Impact and Implications of New Information Technology on Middle Eastern Youth

By Hashem, Mahboub E. | Global Media Journal, Spring 2009 | Go to article overview

Impact and Implications of New Information Technology on Middle Eastern Youth


Hashem, Mahboub E., Global Media Journal


Abstract

This paper presents and reflects upon Middle Eastern youth's use of new information technology (IT) and the implications of that use. Several key problems and great prospects related to that use will be identified. Middle Eastern youth were found to be fond of their IT use mostly because of their ability to access all sorts of information and communicate with the outside world, including friends and family members abroad. To those youth, while IT is building bridges between them and distant others, it is also building ever stronger walls between them and close individuals, including family members, relatives, and neighbors at the same time. Those youth admit that they surround themselves with IT tools while paying little attention to some of their own needs as well as the needs of others around them. In addition, they are fully aware that misuse of IT tools and addiction are leading to destructive behaviors affecting them in major ways. The purpose of this paper is to address the impact and implications of new IT on Middle Eastern youth, namely the way they are using these technologies and the consequences of that use. The instruments used were short essays and questionnaires which took into account Middle Eastern sensitive sub-cultural differences among the target population. While subjects were given ample time to write and submit their essays, the questionnaires were scheduled and administered on time by professionals. Reasons for the stated problems and recommendations to prevent them or deal with them are provided in the course of this paper. In addition, the paper indicates the need for a comparative and coherent body of research across cultures pertaining to the impact and implications of new IT on our youth.

Introduction

New information Technology (IT) is almost everywhere and has dramatically altered the way we live. As a result, the role of IT in our daily living is growing rapidly to the degree that many of us, especially youngsters, have become dependent on, if not addicted to, our mobile phones and personal computers (PCs), which now constitute the principal tools for our interaction, research, and learning. As is the case anywhere in the world, both of these tools have become valued elements of life in the Middle Eastern region merely because they opened many doors to youth and allowed them to interact freely and markedly unlike at any other time in history. Although these tools and the related programs they provide have had a rather late start in that region, nevertheless most, if not all, Middle Eastern States allow public access to them these days. Hence, cyber communication has become as normal and fashionable as any other human activity. This has become so due to IT tools which allow their users to discover the never-ending and most up-to-date information available about almost anyone or anything worldwide. As Amrohvi (2008, p. 11) noted when she talked about the digital world and computers, "what started out as a computing tool used by scientists and in business is now a must have tool for all." The same thing can be said about mobile phones, they are "must haves" for almost everyone these days.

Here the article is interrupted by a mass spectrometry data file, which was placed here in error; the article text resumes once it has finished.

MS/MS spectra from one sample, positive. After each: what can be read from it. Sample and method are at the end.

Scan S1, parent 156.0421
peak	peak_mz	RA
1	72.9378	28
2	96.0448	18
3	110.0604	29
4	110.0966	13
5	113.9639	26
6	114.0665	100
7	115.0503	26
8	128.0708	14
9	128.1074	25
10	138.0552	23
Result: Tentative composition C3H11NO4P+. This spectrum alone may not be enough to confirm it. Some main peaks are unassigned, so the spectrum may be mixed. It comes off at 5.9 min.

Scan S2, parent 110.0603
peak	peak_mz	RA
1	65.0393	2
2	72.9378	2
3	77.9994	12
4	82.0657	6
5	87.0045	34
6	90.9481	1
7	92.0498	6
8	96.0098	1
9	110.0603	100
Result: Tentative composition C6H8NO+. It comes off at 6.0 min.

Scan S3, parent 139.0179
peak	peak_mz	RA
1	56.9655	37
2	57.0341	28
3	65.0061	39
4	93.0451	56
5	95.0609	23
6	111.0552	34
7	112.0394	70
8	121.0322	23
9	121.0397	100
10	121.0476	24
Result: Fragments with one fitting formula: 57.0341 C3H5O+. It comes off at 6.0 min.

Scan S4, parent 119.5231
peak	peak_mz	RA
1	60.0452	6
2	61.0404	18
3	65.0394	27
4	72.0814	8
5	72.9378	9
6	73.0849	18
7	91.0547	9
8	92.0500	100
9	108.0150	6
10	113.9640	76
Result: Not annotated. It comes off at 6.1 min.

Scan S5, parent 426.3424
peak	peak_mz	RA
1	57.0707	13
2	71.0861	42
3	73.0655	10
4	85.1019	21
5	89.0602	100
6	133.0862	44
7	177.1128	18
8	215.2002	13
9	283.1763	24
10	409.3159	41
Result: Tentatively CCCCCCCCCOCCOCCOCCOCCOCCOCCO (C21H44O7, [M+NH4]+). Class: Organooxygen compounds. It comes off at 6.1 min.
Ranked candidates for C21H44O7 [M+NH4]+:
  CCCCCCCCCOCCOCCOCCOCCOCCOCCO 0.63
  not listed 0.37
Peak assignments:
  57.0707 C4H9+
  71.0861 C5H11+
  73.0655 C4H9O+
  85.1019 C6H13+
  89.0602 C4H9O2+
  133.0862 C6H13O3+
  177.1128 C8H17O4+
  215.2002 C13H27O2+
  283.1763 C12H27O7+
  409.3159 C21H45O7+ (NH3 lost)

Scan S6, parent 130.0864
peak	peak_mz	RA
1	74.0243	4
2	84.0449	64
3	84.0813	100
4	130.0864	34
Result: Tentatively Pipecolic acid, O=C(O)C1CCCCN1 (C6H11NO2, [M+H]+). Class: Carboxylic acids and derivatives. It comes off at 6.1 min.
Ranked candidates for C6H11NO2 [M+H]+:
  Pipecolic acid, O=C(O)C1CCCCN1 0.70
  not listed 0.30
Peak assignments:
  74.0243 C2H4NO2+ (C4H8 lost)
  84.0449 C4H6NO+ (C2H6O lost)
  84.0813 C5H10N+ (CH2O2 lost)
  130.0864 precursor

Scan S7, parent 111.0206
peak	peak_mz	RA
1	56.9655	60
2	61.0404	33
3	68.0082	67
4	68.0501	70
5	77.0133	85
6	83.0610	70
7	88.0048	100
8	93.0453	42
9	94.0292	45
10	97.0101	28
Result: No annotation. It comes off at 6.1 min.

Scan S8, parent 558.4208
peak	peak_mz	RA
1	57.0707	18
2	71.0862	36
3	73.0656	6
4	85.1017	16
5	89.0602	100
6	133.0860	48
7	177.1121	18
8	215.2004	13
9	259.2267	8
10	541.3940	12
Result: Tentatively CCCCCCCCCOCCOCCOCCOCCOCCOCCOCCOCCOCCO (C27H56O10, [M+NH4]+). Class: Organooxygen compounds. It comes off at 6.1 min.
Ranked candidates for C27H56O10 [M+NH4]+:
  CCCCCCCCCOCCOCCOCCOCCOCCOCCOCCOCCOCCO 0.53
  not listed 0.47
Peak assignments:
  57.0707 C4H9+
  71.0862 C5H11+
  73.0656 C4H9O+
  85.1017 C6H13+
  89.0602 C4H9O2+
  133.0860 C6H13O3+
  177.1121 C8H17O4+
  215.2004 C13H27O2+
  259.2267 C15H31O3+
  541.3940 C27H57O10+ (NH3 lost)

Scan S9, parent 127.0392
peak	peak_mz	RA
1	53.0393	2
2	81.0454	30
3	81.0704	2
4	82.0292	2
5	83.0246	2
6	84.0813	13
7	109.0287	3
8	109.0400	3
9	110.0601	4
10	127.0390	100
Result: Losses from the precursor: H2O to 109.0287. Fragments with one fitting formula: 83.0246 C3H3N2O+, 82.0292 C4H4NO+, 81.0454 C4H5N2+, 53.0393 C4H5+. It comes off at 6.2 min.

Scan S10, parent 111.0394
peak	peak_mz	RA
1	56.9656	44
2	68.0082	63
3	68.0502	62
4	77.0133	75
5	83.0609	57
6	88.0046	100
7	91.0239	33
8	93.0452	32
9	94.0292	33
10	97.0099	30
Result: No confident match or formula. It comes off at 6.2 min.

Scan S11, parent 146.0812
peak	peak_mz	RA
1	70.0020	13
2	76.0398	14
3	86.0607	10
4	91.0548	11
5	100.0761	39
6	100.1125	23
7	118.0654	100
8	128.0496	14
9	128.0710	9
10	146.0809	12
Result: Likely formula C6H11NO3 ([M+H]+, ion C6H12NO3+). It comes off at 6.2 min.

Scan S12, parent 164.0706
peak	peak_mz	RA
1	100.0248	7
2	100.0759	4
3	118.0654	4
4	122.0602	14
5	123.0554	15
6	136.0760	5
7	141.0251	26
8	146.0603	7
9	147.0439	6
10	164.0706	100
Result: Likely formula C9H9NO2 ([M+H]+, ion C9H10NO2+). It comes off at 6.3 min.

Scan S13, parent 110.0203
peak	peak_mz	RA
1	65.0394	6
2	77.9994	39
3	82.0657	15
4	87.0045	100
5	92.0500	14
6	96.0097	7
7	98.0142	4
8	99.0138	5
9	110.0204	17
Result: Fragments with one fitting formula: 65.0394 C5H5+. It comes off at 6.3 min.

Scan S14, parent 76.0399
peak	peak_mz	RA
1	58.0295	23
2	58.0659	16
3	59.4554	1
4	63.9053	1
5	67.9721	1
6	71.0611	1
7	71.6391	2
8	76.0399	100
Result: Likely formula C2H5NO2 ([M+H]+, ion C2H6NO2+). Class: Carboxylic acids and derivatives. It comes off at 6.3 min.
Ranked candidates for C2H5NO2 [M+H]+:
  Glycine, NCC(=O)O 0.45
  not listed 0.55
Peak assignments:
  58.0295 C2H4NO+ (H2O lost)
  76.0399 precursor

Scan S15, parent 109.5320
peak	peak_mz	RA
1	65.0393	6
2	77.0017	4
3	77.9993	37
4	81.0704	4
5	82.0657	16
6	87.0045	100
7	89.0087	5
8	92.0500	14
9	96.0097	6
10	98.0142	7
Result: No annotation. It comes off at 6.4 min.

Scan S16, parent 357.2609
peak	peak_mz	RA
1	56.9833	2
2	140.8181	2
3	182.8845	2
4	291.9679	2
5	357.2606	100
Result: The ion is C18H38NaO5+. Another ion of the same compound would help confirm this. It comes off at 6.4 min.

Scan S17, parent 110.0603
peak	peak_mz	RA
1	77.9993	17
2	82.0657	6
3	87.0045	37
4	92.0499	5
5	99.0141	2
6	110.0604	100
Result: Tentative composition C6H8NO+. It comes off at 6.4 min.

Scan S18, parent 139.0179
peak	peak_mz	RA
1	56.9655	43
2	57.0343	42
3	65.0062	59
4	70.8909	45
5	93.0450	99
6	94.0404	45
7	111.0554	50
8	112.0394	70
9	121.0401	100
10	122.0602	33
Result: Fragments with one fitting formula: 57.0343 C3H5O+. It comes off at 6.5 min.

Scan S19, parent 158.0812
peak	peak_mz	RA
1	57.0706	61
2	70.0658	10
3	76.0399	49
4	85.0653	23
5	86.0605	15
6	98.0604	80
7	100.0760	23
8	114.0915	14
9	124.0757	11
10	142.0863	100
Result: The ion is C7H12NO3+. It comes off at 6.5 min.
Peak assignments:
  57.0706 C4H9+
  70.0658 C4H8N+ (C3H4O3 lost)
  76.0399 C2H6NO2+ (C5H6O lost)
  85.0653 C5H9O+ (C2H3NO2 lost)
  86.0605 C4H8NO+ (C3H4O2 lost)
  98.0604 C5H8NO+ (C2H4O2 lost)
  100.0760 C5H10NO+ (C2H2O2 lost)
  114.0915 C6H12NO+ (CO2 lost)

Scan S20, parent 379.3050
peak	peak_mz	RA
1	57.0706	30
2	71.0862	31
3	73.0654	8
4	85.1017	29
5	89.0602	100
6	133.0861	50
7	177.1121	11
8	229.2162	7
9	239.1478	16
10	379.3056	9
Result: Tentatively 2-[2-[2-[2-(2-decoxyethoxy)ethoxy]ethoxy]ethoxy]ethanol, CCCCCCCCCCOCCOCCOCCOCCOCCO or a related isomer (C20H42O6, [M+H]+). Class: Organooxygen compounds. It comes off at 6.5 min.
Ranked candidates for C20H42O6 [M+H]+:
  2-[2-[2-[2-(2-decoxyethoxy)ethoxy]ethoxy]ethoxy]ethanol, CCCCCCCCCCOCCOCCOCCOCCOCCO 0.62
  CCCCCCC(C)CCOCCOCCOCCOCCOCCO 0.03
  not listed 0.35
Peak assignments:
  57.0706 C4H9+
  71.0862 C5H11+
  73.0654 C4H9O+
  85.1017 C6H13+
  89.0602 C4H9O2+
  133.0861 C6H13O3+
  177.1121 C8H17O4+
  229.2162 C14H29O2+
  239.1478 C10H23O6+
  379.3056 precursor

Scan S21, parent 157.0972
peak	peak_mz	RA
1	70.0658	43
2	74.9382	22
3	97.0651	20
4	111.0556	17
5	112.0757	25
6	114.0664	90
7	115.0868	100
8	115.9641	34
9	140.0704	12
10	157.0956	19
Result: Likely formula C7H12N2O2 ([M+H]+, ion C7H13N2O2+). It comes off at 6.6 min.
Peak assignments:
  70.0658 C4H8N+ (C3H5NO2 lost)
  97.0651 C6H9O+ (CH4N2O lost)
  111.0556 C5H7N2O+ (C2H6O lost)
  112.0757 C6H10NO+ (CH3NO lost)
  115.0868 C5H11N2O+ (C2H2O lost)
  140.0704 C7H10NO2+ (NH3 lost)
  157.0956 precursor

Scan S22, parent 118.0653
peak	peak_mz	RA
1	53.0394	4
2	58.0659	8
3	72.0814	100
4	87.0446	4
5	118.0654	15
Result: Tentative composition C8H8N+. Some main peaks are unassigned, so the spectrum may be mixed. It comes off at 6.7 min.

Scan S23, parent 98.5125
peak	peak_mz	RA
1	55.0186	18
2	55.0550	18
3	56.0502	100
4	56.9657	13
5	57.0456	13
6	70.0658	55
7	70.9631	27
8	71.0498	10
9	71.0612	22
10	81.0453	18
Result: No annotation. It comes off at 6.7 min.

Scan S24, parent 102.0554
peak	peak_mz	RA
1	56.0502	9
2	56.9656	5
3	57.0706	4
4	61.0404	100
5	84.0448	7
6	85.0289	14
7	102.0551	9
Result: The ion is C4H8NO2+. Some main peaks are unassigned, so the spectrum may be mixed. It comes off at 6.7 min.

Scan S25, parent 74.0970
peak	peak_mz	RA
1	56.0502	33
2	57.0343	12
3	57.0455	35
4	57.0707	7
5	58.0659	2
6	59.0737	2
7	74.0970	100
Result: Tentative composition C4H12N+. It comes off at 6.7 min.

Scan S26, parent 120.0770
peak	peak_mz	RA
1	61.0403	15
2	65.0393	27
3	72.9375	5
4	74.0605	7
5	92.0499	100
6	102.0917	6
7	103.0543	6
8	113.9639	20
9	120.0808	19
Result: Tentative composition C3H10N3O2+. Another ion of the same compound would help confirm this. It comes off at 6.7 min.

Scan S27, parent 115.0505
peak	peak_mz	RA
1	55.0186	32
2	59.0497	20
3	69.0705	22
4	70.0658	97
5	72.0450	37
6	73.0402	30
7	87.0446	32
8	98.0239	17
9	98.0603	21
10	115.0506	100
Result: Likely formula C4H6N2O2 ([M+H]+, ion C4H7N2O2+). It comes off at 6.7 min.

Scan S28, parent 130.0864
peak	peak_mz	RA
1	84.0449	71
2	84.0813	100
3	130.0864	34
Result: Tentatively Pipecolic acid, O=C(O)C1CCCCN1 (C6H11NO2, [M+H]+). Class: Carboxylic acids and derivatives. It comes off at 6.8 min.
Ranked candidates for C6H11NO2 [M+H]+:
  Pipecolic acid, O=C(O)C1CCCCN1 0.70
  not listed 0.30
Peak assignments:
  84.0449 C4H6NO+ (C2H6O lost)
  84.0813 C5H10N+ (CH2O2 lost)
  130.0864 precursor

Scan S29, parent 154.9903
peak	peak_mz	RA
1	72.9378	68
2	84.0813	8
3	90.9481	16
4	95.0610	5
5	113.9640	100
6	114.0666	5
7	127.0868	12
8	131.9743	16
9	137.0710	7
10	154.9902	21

Like tsunami waves, college and university campuses have been hit by new generations of youth coming from high schools with quite a decent knowledge about IT and how to use its tools, especially cellular phones and computers. These youth have been referred to as the Echo Boomers, Millennial, the Net Generation, etc. The expectations, attitudes, and fluency with new IT of this generation have been beyond belief. Hence, dealing with these youth has been a challenge for educators, parents, and governments alike, especially in a region similar to the Middle East wherein public mingling between the genders is generally discouraged, many schools are segregated, and certain unclean behaviors or foul language are mostly edited out of the mass media. (Galal, 2002; Tubaishat et all, 2006; Wheeler, 2003)

The Middle East is well known as a region for some of the most autocratic and least democratic political systems existing worldwide. …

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